Lawyer questions Altalink about potential health risks

A lawyer for the commission that will decide whether a $1.4-billion power transmission project should go ahead cross-examined the company chosen to build the power lines at a hearing on Monday.

A lawyer for the commission that will decide whether a $1.4-billion power transmission project should go ahead cross-examined the company chosen to build the power lines at a hearing on Monday.

Giuseppa Bentivegna, who represents the Alberta Utilities Commission, questioned AltaLink staff about resident concerns that power lines could pose health risks.

William Bailey, principal scientist for U.S.-based engineering and science consulting firm Exponent, was asked if there were any potential health effects for humans or wildlife from the proposed 500-kilovolt direct current transmission line.

“No, there is not,” said Bailey.

Most of the health studies referred to by landowners concerned about the impact of power lines on health deal with alternating current technology, which is much different than direct current lines and their electric and magnetic fields are of a “fundamentally different character,” he said.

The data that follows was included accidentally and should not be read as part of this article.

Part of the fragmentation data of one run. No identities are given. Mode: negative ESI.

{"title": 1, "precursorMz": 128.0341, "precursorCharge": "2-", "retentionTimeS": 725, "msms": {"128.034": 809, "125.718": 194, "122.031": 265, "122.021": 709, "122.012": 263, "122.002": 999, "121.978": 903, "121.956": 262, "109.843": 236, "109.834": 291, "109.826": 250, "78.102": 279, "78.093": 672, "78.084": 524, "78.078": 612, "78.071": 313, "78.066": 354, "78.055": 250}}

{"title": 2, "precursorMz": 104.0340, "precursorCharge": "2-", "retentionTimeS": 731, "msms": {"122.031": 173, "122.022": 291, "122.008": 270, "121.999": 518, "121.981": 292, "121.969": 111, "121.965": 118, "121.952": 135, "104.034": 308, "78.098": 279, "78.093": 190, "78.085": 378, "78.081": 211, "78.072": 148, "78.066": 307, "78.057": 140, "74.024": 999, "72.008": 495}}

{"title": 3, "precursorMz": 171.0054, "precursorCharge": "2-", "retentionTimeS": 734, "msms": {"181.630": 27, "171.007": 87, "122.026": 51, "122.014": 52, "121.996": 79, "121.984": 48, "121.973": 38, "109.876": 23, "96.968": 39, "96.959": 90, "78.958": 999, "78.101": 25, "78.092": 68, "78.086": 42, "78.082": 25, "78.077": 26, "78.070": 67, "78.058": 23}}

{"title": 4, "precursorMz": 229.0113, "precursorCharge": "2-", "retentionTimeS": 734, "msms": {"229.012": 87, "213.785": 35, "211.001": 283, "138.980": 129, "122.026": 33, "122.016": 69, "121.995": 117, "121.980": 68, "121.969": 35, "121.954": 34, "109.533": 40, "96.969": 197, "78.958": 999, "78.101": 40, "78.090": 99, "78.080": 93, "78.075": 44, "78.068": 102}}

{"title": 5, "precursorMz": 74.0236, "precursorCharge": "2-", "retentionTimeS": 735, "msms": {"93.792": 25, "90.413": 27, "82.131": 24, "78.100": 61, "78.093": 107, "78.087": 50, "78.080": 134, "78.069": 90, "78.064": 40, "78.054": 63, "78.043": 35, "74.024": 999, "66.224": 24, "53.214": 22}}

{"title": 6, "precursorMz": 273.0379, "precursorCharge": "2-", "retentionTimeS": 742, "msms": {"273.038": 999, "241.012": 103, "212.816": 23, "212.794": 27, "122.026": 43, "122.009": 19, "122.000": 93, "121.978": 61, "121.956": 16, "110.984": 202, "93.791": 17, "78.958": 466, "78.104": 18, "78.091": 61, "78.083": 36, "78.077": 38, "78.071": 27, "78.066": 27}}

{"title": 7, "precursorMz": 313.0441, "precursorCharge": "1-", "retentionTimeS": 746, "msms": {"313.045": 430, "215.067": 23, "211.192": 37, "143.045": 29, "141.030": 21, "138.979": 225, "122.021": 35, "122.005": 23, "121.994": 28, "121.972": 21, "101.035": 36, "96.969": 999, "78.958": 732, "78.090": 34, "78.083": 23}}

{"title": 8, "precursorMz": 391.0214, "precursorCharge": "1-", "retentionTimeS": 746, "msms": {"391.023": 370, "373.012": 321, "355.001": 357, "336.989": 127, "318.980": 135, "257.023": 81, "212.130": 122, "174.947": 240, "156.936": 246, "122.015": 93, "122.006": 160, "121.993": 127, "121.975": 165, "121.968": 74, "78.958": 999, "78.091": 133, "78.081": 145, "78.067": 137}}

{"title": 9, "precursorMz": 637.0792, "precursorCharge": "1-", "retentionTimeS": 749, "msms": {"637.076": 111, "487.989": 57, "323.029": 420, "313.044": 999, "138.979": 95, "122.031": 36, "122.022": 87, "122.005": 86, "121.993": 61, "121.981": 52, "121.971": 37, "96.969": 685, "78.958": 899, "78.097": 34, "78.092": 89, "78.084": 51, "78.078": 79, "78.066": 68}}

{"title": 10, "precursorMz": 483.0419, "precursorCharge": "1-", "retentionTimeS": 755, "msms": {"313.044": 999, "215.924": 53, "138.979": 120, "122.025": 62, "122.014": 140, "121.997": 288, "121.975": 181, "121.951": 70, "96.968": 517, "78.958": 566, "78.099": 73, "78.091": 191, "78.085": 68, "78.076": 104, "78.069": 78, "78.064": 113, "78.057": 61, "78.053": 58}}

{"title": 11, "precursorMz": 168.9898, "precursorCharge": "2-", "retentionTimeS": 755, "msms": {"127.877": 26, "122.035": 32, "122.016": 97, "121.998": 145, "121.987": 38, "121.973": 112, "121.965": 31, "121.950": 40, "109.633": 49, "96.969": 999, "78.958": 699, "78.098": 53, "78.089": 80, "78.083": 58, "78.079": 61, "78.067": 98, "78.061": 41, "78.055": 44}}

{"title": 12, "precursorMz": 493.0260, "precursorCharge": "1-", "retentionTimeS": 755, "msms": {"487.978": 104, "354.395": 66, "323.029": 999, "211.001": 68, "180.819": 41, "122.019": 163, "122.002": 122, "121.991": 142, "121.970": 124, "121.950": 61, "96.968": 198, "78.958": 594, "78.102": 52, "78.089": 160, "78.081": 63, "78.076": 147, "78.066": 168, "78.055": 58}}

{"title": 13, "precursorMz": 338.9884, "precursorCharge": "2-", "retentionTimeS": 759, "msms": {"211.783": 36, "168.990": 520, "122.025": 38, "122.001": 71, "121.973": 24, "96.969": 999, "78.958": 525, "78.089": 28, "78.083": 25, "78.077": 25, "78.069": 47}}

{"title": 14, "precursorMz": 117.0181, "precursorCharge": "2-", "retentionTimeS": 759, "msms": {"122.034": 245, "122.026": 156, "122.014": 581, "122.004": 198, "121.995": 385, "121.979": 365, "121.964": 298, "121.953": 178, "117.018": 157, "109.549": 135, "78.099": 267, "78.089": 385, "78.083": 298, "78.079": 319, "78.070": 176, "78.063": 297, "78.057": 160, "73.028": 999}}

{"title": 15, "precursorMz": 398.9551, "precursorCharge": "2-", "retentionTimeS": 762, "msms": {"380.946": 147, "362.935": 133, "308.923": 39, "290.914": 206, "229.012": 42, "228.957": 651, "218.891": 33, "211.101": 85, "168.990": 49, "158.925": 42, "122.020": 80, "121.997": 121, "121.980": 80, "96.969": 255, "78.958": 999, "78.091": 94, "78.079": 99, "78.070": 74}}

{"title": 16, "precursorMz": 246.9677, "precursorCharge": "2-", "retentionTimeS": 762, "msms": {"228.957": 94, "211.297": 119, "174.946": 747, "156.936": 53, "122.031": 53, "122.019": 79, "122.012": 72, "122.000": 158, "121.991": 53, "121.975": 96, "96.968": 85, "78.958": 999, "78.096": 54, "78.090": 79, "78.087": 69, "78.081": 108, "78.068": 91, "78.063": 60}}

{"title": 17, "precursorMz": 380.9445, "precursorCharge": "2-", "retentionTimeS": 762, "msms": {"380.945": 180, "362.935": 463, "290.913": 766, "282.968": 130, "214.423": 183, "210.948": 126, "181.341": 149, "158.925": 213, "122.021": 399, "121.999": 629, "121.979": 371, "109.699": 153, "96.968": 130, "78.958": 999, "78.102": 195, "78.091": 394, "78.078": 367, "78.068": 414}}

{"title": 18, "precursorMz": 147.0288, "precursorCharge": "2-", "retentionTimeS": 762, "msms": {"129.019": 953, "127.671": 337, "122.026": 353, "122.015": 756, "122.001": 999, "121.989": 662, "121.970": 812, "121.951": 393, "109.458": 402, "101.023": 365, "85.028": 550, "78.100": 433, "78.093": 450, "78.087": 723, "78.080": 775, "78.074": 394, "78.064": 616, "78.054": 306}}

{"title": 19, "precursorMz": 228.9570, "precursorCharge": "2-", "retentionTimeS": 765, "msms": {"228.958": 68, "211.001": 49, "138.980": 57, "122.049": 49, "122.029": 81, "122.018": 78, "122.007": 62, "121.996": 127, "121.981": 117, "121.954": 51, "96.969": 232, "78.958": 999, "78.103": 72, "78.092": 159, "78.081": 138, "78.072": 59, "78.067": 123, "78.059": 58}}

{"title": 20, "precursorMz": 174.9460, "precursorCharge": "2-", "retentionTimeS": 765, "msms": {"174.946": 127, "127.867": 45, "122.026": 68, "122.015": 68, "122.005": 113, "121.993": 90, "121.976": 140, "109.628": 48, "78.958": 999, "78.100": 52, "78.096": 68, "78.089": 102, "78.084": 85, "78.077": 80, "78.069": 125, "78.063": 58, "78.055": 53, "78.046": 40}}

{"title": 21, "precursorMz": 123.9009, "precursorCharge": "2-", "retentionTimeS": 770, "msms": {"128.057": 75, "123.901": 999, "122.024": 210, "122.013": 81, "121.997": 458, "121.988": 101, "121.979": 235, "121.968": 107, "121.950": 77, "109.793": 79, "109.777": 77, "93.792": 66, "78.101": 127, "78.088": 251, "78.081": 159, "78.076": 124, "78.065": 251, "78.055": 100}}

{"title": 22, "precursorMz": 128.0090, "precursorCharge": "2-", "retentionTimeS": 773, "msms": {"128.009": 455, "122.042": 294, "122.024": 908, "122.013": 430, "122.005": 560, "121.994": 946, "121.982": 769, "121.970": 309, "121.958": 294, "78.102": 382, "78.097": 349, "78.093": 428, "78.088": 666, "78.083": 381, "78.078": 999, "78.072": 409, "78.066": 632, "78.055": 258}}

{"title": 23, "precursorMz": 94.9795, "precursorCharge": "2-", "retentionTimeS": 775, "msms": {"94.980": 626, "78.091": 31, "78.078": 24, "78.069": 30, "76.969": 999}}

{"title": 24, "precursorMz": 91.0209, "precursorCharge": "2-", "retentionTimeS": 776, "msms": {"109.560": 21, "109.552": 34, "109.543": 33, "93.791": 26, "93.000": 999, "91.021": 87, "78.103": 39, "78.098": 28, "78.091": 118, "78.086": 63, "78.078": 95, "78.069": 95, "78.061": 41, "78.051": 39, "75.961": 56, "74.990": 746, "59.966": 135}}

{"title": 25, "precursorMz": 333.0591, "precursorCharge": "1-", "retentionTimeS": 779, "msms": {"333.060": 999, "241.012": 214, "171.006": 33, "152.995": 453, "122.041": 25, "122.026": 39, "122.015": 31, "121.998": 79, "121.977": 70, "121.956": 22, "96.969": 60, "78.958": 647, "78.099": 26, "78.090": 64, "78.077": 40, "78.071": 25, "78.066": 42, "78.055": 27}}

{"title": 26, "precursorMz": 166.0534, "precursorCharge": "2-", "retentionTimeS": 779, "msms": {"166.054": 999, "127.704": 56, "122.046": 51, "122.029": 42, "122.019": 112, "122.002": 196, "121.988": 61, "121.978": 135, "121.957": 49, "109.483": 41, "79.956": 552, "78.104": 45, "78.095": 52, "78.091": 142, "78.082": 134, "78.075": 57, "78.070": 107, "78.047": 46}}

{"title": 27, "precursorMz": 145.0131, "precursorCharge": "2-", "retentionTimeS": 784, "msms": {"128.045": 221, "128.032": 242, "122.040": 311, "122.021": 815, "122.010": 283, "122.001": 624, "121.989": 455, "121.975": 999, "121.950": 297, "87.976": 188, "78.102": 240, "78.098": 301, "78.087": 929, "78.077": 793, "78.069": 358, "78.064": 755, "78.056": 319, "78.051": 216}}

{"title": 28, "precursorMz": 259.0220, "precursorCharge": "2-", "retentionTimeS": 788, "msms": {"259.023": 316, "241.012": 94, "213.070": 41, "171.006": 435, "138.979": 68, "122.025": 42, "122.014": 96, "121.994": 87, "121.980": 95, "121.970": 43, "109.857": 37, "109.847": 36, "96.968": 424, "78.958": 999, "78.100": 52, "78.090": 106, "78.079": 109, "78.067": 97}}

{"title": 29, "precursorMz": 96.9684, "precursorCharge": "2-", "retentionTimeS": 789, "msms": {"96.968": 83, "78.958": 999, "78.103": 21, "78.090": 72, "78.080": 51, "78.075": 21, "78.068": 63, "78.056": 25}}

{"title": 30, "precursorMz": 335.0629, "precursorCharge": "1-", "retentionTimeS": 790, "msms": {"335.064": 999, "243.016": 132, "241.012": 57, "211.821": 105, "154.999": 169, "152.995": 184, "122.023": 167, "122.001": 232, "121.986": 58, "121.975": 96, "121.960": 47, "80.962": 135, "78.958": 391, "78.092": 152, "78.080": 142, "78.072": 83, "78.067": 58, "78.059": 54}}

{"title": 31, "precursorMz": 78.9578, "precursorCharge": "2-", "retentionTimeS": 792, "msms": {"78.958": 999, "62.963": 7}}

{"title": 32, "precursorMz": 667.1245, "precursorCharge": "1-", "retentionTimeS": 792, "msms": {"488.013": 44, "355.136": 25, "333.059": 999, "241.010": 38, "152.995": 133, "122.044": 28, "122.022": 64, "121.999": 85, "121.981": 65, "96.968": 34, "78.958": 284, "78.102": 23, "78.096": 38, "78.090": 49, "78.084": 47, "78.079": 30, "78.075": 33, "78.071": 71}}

There is a small possibility that AM radio reception could be affected underneath the power lines. In most cases, the interference would not be noticeable, but a weak AM signal could be distorted.

The magnetic field created by power lines would be undetectable levels within 100 to 150 metres of the line. The fields fall well within the ranges outlined in guidelines.

AltaLink officials were also asked how they would protect against the spread of weeds and plant diseases such as clubroot.

Some farmers are concerned that crews building and servicing power lines could spread clubroot by tracking mud from one field to another on vehicles.

Darin Watson, the company’s vice-president of major projects north, said the company will check for clubroot and if there is any risk of spreading it, vehicles and other equipment will be cleaned with a bleach solution.

On fields where there is no clubroot, equipment will still be cleaned by either blowing or washing off mud and dirt with pressurized water or air.

The question of how property values might be affected by the presence of power lines was also raised.

One study suggests power lines could reduce country residential property values by three to four per cent.

However, getting a clear picture of how values might be affected has been complicated by the wide range of property prices depending on where they are located in the province and a lack of comparable sales from properties with power lines and those without.

The hearing into the project to build a 350-km power line from Genesee generators southwest of Edmonton to Langdon, near Calgary are in their third week.

It resumes today at the Holiday Inn 67th Street.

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